I sit here staring at this blank page and wonder where to begin. How to I put into words the emotions that rip through my heart and battle with my mind? I am caught between two very different creatures on my shoulders, one says, “What’s the point in this?” The other says, “Write. It will be therapeutic.” The first one is easier by far, but it is the second to whom I will listen.
Statistics show that third marriages have a divorce rate of approximately 73%. I was blessed to be in the 27% that succeed. I was Jim’s second and he was my ‘the third one’s the charm’. Although back then I fought him tooth and nail, telling myself he wasn’t my type. Until one day a voice in my head said, “Oh, but what’s been your type?”. Well let’s see, #1 was a mentally abusive controlling guy and #2 was an alcoholic. Jim on the other hand, possessed none of those endearing qualities. So, after that eye-opening chat with myself, I decided maybe I should give this guy a chance.
Some months later we married and became our own version of The Brady Bunch. Between the two of us we have seven amazing children (his three sons, my two of each) and we were – and are – so good together. Imagine that. Looking back, of course we had our ups and downs, but nothing so serious we as a family could not overcome. So many tales I could tell. Maybe later.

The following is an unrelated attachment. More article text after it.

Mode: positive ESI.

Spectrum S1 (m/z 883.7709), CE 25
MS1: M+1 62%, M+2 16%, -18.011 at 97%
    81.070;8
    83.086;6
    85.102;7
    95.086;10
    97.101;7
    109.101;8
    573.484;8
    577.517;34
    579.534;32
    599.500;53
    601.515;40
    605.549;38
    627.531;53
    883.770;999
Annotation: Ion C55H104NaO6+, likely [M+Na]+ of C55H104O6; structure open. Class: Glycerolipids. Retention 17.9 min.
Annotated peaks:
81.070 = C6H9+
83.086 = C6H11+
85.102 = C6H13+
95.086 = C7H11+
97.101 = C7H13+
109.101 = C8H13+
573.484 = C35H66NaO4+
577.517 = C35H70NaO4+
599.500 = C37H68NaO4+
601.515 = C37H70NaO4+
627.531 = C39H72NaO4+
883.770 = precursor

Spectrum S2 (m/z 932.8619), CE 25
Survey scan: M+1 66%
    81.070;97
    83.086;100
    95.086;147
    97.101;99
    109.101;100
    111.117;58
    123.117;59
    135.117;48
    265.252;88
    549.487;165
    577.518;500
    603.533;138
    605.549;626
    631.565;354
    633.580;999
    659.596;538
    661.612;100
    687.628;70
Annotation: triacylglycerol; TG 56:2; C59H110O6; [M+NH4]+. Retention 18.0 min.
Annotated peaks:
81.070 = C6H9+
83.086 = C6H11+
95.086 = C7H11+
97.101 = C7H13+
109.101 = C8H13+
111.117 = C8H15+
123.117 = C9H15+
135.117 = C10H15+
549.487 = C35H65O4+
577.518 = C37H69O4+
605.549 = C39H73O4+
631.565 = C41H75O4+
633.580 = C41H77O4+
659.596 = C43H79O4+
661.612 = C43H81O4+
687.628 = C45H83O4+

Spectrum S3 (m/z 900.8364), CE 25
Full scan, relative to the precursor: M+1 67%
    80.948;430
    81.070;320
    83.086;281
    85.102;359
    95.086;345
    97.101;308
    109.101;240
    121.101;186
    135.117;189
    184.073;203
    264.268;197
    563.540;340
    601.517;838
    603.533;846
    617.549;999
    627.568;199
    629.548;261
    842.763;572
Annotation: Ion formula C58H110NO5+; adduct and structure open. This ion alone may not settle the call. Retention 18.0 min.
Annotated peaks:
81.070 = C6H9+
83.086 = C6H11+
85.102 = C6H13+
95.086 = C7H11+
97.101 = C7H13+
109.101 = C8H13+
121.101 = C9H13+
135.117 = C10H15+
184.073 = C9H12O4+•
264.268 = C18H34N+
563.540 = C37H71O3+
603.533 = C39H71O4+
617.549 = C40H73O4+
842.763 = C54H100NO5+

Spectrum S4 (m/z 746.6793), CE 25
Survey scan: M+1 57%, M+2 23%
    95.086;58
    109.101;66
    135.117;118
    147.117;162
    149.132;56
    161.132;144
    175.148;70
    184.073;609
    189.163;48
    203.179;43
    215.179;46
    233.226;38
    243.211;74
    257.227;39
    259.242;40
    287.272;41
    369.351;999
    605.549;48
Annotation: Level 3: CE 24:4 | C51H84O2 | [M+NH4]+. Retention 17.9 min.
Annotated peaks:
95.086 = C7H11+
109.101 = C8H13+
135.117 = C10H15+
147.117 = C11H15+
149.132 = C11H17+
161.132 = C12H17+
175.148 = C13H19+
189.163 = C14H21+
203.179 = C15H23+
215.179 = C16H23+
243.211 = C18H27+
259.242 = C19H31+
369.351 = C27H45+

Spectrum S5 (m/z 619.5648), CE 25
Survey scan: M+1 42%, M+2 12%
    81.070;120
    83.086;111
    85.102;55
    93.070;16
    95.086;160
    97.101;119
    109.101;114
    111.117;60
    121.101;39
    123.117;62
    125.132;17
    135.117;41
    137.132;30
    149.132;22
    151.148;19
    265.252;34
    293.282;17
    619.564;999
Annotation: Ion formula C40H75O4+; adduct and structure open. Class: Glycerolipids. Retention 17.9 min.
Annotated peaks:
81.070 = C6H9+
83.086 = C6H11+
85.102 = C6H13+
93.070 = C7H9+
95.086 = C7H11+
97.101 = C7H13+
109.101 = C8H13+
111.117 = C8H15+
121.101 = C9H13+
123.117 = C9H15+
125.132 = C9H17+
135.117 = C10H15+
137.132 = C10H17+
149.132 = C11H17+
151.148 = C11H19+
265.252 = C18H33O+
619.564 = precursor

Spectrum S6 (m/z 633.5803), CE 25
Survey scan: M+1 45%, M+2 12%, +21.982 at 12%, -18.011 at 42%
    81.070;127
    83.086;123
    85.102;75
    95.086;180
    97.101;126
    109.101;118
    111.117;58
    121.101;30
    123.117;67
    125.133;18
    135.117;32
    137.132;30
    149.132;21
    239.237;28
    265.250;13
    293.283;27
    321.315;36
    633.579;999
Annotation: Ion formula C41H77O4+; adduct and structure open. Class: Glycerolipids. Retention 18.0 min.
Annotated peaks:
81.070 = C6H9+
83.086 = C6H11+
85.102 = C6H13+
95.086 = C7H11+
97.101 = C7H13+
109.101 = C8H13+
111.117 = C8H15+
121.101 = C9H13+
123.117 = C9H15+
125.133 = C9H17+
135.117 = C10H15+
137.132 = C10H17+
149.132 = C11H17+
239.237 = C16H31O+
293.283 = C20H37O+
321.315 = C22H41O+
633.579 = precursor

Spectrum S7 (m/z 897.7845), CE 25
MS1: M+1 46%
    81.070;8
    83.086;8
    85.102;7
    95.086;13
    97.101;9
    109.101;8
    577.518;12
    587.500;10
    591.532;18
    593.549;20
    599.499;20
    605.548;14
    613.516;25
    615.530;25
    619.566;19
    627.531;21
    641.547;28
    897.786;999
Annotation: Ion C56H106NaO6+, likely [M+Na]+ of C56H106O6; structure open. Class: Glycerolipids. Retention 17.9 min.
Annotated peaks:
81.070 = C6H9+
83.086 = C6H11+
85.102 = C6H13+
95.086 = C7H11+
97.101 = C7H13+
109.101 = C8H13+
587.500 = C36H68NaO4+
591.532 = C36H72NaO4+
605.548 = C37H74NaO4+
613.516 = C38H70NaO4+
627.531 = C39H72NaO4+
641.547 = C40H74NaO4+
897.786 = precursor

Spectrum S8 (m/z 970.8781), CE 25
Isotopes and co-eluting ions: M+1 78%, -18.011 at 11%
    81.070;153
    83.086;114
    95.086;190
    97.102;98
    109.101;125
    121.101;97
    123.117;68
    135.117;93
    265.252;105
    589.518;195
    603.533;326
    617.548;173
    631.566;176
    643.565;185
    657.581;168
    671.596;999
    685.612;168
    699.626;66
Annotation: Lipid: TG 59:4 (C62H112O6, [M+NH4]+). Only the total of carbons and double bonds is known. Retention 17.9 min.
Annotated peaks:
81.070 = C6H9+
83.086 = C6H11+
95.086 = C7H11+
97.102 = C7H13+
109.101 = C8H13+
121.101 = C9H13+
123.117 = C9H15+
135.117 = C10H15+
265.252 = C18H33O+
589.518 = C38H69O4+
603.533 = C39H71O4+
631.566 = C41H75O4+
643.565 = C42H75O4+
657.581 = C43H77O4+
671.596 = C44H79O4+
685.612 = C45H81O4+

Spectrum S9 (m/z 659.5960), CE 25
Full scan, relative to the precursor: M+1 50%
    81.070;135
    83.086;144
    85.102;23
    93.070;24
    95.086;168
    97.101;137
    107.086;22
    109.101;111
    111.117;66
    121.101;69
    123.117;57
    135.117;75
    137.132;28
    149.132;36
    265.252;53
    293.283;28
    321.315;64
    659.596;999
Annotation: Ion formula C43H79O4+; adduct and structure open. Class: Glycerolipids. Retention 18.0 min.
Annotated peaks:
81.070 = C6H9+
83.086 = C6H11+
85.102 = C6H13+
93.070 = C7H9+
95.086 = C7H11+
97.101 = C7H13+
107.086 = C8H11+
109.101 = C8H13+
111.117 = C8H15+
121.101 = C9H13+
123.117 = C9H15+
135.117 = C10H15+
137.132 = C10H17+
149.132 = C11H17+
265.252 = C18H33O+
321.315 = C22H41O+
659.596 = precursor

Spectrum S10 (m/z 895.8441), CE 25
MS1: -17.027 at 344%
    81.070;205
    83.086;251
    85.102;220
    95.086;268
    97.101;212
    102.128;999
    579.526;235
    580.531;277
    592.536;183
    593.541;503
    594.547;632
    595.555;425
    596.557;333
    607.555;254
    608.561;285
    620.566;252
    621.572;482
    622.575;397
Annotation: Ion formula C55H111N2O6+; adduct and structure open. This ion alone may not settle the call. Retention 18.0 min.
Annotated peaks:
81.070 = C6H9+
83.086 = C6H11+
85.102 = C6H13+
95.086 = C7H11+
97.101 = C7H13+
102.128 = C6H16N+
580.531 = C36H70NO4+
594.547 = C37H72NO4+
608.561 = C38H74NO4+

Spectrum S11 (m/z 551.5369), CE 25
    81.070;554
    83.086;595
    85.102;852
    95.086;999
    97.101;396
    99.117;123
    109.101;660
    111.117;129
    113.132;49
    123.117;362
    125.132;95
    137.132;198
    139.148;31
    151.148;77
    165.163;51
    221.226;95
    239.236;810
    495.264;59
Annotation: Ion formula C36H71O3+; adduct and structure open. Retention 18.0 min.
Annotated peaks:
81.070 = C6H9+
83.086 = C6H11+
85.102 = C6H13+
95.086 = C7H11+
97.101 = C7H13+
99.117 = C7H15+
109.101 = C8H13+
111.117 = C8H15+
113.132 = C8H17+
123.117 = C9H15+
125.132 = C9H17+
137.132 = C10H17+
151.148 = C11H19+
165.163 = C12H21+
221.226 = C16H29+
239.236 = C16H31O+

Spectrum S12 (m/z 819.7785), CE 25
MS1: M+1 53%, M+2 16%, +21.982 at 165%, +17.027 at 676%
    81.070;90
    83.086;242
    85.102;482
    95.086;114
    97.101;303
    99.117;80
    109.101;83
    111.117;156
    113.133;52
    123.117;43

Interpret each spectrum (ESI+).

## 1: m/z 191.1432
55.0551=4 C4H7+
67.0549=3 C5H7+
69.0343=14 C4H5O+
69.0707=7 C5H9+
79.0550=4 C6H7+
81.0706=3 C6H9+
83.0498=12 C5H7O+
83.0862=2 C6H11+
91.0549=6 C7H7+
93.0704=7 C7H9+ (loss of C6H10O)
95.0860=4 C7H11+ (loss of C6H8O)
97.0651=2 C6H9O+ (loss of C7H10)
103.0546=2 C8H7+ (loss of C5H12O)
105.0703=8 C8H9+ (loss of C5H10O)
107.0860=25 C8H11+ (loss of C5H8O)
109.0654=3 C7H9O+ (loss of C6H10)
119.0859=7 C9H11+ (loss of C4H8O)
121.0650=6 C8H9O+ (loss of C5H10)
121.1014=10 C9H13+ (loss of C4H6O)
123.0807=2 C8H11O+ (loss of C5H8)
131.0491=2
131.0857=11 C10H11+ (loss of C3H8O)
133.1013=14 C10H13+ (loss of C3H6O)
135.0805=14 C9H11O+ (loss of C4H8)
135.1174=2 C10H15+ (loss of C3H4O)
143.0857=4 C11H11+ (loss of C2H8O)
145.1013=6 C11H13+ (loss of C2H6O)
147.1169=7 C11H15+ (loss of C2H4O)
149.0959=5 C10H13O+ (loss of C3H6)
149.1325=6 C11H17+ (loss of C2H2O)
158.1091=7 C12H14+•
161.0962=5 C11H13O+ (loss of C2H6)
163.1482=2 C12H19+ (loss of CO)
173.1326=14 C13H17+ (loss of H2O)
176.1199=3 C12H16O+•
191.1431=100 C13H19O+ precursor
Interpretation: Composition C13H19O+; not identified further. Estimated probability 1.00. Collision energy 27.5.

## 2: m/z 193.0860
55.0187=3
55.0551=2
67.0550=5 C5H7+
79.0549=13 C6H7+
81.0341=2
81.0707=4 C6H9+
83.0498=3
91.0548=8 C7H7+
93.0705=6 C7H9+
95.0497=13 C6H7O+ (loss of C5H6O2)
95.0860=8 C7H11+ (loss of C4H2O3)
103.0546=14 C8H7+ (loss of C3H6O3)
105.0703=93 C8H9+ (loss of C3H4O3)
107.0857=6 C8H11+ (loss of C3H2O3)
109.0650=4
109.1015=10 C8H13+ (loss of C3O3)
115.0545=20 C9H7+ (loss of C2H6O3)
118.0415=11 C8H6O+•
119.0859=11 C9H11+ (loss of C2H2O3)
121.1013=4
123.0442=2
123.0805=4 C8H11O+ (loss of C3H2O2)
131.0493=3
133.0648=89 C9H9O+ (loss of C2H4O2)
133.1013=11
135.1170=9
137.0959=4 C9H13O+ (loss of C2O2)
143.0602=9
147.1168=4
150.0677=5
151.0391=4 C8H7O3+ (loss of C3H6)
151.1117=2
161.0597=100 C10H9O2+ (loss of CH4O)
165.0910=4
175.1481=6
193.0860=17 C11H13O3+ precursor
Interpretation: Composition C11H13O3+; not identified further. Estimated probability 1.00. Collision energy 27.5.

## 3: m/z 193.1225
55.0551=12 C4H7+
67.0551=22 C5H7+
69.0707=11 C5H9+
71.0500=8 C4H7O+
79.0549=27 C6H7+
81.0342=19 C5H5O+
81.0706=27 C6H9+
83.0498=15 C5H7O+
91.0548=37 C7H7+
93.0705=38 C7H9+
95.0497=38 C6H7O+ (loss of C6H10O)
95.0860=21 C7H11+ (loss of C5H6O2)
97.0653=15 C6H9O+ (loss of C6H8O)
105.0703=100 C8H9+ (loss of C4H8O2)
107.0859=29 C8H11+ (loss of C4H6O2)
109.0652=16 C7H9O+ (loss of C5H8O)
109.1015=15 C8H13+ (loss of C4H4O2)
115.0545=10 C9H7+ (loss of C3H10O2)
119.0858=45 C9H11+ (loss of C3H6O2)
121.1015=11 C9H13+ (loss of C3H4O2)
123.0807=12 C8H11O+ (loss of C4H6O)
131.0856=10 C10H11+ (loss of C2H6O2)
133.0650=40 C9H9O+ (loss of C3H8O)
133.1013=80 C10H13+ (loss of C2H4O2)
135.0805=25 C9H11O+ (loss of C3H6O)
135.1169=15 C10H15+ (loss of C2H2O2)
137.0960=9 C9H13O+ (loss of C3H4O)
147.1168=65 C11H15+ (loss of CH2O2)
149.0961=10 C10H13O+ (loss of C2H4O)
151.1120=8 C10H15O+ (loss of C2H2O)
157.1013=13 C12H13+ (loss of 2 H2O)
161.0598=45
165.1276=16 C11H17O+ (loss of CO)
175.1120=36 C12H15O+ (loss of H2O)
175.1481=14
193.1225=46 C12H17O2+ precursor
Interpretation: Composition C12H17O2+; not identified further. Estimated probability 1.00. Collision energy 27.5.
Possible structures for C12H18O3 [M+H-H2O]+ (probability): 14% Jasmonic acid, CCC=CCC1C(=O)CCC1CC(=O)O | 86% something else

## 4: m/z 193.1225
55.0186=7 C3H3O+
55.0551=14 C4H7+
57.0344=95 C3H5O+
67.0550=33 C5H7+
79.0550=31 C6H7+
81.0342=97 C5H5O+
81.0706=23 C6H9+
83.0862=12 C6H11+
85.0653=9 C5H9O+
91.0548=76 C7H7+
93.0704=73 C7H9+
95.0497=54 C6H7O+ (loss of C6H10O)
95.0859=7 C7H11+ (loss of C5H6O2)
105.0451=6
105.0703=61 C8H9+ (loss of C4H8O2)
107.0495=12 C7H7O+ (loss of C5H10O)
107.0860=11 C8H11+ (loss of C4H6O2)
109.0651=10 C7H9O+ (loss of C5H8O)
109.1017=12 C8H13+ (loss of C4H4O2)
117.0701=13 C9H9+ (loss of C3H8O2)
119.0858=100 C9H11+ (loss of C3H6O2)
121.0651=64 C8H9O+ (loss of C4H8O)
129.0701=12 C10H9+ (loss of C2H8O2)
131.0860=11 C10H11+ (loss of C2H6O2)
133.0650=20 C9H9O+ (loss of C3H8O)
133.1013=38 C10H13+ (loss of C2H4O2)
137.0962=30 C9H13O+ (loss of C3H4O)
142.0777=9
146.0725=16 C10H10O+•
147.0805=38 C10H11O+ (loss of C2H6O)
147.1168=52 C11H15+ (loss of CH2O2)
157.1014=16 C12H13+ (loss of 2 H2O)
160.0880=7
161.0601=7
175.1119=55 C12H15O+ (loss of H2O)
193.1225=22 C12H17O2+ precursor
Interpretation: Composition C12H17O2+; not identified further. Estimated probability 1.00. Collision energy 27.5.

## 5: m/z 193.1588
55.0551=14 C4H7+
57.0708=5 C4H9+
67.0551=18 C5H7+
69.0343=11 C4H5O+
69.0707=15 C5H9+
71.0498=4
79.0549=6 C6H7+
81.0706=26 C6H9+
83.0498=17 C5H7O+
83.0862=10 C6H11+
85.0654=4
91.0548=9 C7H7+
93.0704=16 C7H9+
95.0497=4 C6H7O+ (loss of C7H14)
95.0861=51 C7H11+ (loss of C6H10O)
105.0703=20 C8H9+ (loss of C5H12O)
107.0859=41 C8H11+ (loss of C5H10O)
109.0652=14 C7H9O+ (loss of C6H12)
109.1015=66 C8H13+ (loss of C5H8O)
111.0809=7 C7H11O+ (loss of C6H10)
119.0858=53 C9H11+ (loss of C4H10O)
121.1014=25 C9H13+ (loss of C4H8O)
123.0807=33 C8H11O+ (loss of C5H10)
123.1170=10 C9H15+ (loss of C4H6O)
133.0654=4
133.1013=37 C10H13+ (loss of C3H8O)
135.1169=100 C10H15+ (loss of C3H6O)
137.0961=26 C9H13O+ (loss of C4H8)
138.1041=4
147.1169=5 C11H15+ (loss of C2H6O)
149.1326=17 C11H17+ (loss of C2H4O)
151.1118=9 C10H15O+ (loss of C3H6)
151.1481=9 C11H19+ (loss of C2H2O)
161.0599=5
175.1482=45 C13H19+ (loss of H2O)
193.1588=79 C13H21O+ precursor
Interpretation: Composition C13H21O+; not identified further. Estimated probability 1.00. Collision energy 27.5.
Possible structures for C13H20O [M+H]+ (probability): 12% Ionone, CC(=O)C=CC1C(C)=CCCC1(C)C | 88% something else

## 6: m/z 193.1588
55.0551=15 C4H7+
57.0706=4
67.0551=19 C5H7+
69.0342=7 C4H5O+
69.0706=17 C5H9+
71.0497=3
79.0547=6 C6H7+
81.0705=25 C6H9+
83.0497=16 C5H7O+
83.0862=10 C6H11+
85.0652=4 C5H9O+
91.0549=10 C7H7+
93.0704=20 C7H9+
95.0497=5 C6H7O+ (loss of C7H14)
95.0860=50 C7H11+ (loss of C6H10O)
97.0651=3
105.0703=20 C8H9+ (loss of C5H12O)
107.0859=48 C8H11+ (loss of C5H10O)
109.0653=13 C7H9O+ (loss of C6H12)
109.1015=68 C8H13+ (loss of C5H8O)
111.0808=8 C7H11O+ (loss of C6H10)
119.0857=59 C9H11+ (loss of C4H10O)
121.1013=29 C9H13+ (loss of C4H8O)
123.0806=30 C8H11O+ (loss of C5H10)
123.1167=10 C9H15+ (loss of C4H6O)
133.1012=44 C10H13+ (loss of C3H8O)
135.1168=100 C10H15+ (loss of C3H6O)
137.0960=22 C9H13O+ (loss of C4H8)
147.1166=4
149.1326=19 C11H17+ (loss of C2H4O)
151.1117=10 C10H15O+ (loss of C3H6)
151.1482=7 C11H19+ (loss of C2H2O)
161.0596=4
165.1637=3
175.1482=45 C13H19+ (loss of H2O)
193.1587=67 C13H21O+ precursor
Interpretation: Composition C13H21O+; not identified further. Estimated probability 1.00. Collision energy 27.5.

I have been blessed ever since.
In our years together Jim and I never raised our voices in anger. Sure we had disagreements, but shouting at one another is such a waste of energy. I have often wondered how that man put up with me. While Jim rarely let little things irritate him, I was quick to say “Stop that!” Stop tapping your feet, stop fidgeting, stop putting the toilet paper on the roller that way, stop letting your mustache grow so long, stop… stop…stop! He was a whistler and would often blow the same tune. I did not tell him to stop that, instead I said he was making my eyeballs twitch. The whistling stopped for the most part. Only once, in twenty-two years, did he tell me something I did that got on his nerves. I don’t remember what that one thing was now, but I’m pretty sure I stopped doing it.
Jim always thanked me for everything I did for him. Every meal I prepared, cup of coffee I made, shirt I ironed, trimming his hair, restocking his toiletries… the list is endless. We were just that way with each other. Even the smallest gesture was recognized and appreciated.
We were so good together, my husband and I. What I would give to hear him whistle once more and sit with him (without complaint) as he watches those stupid alien shows. To once again feel his strong hand gently holding mine as we walk together.